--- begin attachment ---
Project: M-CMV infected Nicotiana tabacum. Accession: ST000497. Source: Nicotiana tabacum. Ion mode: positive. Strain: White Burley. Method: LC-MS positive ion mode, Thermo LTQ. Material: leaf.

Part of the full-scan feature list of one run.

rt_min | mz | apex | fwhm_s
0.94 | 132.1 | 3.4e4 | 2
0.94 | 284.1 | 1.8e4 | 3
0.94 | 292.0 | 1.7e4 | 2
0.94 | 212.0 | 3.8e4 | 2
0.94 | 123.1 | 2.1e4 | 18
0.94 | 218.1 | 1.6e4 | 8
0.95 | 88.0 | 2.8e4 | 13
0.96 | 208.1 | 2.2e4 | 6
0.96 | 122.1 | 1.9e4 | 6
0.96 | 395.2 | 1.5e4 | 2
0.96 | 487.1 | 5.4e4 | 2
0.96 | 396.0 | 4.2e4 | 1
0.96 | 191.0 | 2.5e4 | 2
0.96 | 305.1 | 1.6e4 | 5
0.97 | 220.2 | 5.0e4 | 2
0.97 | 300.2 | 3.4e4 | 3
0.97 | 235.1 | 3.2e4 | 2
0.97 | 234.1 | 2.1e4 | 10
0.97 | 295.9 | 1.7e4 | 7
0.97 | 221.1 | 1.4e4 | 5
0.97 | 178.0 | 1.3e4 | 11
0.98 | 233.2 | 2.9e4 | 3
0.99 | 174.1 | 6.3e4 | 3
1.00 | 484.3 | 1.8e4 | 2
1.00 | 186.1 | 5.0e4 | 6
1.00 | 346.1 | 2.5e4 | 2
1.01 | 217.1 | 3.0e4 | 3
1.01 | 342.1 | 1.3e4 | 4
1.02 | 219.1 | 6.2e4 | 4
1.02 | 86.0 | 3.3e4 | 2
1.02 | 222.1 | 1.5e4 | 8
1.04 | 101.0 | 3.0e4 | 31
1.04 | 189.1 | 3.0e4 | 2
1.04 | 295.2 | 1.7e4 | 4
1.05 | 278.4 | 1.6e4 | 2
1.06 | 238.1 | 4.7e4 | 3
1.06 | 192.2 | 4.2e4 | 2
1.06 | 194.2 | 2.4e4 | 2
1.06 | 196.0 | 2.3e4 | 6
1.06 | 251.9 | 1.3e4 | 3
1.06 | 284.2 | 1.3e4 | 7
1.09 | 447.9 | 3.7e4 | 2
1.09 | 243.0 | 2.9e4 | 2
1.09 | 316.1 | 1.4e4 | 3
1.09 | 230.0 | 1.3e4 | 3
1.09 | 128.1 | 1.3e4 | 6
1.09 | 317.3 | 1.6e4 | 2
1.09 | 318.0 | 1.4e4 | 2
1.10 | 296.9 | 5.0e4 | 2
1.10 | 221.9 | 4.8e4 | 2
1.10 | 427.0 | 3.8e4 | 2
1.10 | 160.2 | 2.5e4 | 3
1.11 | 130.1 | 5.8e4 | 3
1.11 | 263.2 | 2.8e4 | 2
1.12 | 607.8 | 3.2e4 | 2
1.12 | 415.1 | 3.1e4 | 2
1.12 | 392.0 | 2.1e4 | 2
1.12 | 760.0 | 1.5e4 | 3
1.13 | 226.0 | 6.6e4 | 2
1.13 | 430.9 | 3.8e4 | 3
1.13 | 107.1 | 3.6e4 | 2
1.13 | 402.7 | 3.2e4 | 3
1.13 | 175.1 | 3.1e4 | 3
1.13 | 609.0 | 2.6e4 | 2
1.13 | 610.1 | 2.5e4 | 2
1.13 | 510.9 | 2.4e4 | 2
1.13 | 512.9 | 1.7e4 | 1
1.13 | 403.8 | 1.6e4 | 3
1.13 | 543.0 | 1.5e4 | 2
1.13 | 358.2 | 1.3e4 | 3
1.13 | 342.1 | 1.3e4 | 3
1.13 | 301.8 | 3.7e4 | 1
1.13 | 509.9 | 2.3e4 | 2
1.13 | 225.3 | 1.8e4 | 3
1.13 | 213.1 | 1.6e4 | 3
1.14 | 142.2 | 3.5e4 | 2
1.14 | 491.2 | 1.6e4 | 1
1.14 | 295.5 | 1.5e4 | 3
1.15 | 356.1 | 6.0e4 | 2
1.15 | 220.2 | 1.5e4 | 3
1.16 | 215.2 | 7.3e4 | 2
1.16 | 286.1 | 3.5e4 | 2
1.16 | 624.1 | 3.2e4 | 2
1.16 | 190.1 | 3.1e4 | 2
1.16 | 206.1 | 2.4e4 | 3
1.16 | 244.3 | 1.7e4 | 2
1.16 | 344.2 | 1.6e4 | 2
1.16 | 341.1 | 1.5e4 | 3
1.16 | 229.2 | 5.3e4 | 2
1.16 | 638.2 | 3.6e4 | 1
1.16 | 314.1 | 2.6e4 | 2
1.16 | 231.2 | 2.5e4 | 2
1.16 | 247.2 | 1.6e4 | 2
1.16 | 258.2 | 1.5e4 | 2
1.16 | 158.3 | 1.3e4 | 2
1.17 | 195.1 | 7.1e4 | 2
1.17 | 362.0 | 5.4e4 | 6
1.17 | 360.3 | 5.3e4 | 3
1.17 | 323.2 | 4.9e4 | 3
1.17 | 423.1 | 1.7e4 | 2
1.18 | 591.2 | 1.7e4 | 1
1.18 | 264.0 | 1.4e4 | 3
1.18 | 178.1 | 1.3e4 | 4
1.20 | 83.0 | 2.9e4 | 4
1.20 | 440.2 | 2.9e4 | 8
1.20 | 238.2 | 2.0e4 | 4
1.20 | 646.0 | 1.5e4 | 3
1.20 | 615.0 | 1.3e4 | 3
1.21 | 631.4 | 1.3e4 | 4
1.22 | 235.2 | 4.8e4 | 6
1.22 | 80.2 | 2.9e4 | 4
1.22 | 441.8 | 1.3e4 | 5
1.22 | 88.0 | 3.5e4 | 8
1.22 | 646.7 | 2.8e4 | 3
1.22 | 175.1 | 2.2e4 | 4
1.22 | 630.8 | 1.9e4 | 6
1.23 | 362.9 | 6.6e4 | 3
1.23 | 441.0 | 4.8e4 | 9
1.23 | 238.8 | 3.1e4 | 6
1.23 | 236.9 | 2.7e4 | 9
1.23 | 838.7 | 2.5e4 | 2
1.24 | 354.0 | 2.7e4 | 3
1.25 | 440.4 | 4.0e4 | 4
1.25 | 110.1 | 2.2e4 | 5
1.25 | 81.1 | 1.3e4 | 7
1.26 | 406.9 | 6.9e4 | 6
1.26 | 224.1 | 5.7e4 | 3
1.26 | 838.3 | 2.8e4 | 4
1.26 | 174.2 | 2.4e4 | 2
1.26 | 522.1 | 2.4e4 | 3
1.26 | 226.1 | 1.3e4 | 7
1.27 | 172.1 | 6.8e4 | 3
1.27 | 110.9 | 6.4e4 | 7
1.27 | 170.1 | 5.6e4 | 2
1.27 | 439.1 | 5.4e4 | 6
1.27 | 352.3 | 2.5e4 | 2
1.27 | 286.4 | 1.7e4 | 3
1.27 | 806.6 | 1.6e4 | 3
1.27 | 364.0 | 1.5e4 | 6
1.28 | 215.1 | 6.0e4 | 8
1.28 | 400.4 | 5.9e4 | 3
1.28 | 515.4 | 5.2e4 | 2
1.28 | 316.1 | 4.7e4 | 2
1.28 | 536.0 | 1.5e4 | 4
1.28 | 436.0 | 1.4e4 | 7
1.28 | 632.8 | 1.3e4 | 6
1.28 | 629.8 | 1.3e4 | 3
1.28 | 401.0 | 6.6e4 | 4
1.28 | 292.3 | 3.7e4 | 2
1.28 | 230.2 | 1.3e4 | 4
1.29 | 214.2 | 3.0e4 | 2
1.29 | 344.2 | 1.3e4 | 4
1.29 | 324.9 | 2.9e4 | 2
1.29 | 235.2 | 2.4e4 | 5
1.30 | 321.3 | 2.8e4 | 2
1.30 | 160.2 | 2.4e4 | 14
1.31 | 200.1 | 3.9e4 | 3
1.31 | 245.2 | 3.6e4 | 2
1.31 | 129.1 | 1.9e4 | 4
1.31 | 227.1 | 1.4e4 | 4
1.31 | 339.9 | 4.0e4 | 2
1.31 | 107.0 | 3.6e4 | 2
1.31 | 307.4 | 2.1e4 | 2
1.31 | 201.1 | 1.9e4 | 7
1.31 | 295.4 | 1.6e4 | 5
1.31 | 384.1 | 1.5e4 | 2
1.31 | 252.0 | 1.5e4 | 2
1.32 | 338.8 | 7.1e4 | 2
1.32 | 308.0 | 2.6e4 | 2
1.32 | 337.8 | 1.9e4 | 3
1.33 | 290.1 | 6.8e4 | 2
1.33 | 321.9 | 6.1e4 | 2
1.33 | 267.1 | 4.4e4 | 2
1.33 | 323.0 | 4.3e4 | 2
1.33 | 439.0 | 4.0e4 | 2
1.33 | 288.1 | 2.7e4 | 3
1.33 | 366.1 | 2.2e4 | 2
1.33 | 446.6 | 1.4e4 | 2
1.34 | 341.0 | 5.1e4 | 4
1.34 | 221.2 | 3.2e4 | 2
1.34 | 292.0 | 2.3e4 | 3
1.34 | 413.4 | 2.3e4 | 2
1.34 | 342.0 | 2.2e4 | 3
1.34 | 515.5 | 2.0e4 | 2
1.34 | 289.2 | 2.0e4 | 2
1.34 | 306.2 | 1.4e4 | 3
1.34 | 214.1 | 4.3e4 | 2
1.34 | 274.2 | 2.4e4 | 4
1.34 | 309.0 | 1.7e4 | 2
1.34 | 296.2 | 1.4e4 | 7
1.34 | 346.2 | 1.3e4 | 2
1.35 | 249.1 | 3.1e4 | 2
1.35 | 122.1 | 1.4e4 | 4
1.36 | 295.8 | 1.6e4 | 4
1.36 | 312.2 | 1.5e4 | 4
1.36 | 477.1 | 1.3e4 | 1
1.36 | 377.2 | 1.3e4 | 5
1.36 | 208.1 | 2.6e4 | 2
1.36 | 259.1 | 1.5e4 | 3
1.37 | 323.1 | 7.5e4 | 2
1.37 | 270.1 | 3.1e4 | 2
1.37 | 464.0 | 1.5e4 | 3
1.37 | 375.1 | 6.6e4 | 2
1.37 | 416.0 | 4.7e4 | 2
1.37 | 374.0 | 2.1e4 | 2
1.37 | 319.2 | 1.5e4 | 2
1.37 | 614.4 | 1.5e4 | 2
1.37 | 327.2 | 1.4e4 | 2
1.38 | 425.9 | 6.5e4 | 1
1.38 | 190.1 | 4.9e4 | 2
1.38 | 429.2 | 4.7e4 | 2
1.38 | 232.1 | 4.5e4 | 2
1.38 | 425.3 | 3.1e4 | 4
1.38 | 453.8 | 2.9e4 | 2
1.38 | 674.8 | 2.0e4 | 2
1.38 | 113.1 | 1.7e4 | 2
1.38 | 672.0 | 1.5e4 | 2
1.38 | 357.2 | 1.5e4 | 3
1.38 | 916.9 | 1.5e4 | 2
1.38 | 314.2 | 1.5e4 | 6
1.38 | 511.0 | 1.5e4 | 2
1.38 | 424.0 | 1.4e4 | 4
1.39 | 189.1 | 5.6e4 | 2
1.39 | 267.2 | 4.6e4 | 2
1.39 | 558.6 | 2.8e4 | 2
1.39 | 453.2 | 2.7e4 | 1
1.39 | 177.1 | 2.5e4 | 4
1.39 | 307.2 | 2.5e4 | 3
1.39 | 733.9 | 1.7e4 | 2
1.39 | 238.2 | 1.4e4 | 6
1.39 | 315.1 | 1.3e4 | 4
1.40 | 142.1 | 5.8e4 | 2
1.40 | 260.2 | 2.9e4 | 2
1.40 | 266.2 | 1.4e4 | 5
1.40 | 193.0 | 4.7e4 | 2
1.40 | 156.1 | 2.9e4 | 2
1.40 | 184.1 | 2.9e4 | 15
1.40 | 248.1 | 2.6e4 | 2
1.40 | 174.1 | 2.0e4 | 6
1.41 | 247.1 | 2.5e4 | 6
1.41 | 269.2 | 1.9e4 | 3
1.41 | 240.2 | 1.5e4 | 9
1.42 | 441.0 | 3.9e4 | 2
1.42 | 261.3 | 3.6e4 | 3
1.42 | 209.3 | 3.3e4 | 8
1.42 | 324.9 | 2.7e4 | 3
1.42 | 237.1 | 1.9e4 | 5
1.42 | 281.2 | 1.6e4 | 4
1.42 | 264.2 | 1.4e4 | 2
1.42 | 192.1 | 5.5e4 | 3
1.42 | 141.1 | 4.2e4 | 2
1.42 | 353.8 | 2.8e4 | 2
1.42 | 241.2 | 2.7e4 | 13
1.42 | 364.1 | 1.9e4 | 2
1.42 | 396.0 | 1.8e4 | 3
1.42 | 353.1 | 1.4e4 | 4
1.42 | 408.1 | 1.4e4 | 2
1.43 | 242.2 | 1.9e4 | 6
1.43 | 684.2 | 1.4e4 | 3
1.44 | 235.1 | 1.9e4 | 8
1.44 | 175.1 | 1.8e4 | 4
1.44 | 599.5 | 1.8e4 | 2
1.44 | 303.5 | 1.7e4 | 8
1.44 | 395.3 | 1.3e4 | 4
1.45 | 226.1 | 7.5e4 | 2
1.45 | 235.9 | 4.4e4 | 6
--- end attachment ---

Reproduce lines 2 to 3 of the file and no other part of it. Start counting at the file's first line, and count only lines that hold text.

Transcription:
Part of the full-scan feature list of one run.

rt_min | mz | apex | fwhm_s